Sealant Technologies, Inc launched its first Air Barrier Spray Sealants in 2005 and the spray technology has be saving companies a tremendous amount of energy every since then. The proper use of an air barrier to stop an air leak has proven to significantly reduce heating and cooling costs, improve building durability and create a healthier indoor environment. Currently, that spray technology has been offered only to large commercial building projects that could afford its application so it has been prohibitive to offer this to other markets such as existing residential homes or even agricultural buildings. Until now! The Air Barrier Spray Sealants includes the patent pending Spray Pods machines which are portable and very easy to use to seal air leaks.
The patent pending Spray Pod Mini is a very affordable and effective way of applying an air sealant through a 24oz can. The Spray Pod Mini is an air sealant machine that any farmer or or agriculture contractor could use to apply a low pressure SPF in hard to reach areas that are difficult or even prohibitive with a regular two component kit. The spray gun on the Mini has been modified to allow the use of 24oz cans and because it has an adjustable nozzle pattern the operator can go from a bead pattern to a fan pattern in a matter of seconds.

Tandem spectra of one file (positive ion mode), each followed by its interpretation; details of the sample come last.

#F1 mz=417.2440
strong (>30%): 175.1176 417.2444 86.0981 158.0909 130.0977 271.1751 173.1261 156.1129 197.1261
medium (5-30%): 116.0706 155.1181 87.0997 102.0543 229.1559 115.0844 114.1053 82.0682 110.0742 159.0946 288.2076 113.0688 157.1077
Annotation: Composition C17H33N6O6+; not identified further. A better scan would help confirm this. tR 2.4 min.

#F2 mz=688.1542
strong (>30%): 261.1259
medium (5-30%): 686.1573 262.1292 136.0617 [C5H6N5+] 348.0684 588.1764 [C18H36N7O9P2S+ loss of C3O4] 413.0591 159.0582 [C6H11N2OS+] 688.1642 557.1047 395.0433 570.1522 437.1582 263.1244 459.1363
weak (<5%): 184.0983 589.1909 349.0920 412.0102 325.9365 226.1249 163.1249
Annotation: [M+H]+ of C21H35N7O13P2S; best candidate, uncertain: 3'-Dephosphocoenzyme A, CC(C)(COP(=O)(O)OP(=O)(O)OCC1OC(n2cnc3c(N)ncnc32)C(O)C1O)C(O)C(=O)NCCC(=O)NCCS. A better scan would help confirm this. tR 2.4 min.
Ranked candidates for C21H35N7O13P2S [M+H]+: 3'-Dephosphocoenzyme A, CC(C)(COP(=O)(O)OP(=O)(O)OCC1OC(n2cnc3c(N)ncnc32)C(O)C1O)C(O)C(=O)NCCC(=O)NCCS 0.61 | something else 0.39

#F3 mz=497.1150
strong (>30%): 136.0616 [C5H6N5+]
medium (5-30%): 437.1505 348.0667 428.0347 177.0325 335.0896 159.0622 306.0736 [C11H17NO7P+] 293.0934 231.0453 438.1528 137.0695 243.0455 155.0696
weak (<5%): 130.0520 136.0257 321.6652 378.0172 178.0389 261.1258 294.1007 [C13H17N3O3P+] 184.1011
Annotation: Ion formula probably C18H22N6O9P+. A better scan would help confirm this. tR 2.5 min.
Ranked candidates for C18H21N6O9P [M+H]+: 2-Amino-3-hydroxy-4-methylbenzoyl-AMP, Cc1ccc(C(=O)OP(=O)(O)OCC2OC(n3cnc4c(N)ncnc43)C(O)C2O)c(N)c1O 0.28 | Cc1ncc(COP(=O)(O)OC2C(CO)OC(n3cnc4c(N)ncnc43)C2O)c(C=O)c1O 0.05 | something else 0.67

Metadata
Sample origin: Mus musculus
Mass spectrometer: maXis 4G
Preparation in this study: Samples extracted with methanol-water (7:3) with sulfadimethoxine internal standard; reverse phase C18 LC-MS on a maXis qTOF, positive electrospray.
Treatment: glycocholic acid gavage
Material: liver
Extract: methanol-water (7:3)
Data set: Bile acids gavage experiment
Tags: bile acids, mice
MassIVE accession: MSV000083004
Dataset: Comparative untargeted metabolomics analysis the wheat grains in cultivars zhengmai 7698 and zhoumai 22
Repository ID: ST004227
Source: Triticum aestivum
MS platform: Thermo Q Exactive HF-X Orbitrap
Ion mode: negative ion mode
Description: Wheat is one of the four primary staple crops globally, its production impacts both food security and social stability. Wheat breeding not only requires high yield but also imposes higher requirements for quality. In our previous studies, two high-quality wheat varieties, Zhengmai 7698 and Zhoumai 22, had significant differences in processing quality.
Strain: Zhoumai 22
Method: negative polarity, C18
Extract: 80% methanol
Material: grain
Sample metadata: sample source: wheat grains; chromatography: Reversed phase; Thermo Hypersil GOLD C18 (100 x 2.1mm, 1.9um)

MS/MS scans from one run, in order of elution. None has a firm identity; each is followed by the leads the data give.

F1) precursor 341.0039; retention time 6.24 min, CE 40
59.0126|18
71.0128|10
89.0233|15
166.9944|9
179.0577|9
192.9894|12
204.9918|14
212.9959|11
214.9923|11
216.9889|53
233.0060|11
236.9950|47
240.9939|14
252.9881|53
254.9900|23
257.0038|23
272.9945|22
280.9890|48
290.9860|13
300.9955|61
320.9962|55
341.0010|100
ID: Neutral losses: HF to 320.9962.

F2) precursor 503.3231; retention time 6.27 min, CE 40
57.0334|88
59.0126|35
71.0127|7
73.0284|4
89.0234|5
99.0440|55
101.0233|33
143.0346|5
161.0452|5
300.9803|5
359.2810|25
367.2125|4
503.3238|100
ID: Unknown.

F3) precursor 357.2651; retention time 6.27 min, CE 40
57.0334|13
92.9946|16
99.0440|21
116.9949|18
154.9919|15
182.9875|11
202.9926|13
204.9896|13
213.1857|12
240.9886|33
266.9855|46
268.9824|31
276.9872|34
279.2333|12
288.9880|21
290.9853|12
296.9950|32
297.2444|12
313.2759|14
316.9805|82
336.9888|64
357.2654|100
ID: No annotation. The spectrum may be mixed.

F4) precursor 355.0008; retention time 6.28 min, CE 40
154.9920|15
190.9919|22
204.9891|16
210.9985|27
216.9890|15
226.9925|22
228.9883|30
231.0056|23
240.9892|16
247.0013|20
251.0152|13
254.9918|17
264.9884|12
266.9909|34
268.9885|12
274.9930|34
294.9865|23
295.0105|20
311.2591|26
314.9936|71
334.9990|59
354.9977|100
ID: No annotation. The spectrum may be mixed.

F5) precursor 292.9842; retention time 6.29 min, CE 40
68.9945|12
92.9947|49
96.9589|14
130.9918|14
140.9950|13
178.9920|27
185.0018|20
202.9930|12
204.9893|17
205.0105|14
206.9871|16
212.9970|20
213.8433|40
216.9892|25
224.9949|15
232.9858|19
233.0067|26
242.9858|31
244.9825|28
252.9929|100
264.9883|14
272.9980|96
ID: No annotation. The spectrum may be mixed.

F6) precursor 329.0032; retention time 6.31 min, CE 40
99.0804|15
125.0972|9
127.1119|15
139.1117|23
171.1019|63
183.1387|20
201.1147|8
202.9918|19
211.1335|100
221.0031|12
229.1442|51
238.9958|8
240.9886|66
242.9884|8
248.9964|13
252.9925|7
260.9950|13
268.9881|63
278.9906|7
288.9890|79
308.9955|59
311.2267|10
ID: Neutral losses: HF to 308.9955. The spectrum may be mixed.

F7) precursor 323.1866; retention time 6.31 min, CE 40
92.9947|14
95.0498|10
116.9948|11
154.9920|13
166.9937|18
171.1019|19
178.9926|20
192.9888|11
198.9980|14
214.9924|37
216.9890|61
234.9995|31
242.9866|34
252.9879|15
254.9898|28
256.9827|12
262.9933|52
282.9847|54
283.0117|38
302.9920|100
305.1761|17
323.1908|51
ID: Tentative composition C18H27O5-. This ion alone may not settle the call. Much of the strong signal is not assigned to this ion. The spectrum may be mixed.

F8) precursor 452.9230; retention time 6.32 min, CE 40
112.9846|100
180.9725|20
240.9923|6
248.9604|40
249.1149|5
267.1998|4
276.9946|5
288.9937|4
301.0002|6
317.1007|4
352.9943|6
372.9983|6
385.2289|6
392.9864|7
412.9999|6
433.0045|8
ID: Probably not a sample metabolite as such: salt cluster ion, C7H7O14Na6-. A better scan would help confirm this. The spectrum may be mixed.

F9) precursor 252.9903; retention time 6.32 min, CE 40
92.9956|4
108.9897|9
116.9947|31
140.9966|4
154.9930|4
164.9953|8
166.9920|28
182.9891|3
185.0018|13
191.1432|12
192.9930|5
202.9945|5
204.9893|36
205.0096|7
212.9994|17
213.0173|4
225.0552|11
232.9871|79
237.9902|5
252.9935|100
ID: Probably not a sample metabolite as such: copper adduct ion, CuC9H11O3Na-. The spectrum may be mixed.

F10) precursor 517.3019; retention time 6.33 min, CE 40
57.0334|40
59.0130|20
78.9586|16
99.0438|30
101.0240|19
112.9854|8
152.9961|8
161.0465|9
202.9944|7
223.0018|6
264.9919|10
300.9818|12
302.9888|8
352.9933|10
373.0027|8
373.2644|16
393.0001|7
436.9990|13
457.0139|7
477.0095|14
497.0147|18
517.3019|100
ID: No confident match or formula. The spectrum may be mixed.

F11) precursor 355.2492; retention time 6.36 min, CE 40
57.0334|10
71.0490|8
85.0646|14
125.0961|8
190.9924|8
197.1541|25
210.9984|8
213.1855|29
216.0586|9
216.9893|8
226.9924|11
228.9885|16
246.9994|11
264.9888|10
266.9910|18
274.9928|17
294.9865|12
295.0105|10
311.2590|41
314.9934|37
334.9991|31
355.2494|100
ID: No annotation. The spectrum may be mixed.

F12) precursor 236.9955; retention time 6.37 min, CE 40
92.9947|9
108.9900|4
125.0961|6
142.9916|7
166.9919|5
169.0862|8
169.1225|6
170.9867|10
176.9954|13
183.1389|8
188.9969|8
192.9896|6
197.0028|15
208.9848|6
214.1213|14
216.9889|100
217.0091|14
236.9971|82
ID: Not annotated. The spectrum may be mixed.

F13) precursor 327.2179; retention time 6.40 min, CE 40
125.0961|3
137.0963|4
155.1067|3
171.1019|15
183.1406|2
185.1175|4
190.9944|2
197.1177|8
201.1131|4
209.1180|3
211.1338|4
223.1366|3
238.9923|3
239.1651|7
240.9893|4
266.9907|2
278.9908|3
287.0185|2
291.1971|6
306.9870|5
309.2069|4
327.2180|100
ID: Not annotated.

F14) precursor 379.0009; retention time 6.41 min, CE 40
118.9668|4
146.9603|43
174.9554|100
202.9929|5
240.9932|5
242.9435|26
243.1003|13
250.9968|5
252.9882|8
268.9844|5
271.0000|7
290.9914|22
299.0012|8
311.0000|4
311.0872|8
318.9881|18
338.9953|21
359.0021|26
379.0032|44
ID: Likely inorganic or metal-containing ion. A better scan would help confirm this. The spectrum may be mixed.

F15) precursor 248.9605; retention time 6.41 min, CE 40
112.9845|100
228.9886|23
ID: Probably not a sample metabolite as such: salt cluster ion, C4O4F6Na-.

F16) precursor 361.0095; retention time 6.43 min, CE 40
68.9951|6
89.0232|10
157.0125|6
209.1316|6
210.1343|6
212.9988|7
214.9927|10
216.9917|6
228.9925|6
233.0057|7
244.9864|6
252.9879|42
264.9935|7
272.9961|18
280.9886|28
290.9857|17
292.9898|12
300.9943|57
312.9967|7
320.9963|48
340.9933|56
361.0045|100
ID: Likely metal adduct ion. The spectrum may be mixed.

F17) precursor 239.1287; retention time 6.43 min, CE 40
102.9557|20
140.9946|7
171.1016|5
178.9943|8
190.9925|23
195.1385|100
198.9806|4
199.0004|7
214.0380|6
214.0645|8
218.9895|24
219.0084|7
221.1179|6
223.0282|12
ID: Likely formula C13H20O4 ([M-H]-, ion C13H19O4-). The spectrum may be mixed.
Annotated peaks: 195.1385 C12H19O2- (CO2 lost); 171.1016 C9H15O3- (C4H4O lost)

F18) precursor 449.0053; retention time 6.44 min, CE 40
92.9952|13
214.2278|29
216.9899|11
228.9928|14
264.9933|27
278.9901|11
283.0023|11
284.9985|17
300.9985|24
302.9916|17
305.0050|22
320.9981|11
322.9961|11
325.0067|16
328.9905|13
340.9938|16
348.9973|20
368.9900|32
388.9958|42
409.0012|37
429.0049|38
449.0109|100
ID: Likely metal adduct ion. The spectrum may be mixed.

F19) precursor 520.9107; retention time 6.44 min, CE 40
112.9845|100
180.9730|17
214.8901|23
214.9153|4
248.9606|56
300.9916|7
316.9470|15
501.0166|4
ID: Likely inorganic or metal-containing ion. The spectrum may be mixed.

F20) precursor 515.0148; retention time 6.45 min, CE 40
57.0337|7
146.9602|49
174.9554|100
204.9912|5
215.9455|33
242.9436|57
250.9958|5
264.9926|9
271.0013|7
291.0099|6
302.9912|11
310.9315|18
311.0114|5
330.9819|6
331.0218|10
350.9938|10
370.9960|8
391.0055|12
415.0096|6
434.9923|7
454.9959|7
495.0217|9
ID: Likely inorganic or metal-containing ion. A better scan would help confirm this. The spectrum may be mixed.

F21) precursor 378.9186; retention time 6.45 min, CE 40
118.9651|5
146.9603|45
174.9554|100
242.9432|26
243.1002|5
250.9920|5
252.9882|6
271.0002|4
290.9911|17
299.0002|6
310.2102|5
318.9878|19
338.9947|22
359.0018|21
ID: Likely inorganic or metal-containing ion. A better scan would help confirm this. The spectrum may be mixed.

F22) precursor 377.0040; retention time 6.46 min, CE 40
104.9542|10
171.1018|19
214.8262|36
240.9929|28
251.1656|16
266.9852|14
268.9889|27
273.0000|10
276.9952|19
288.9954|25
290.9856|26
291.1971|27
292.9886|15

For over 5 years, Sealant Technologies has been developing a simple to use portable spray foam machine that delivers two component polyurethane chemicals simply and affordably. The Spray Pod Maxi launches in 2016, and it allows the operator to apply spray foams, air barriers and even air seal existing residential houses in a very affordable and seamless way.
An air barrier is any substance that prevents outside air from coming in, and inside air from moving out. In addition to causing drafts and lowering the comfort level of a building, air can carry moisture in the form of water vapor that can get inside of wall and roof assemblies and condense back into liquid form.
Air leaking into a building envelope can carry far more water vapor than could enter through diffusion. The driving force of air movement is differences in air pressure. Differences in pressure either cause air to move into a building from the outside (infiltration), or to move out of a building from the inside (exfiltration). Air pressure differences around building envelope assemblies are primarily caused by the stack effect, chimneys, wind, and forced hot-air heating systems.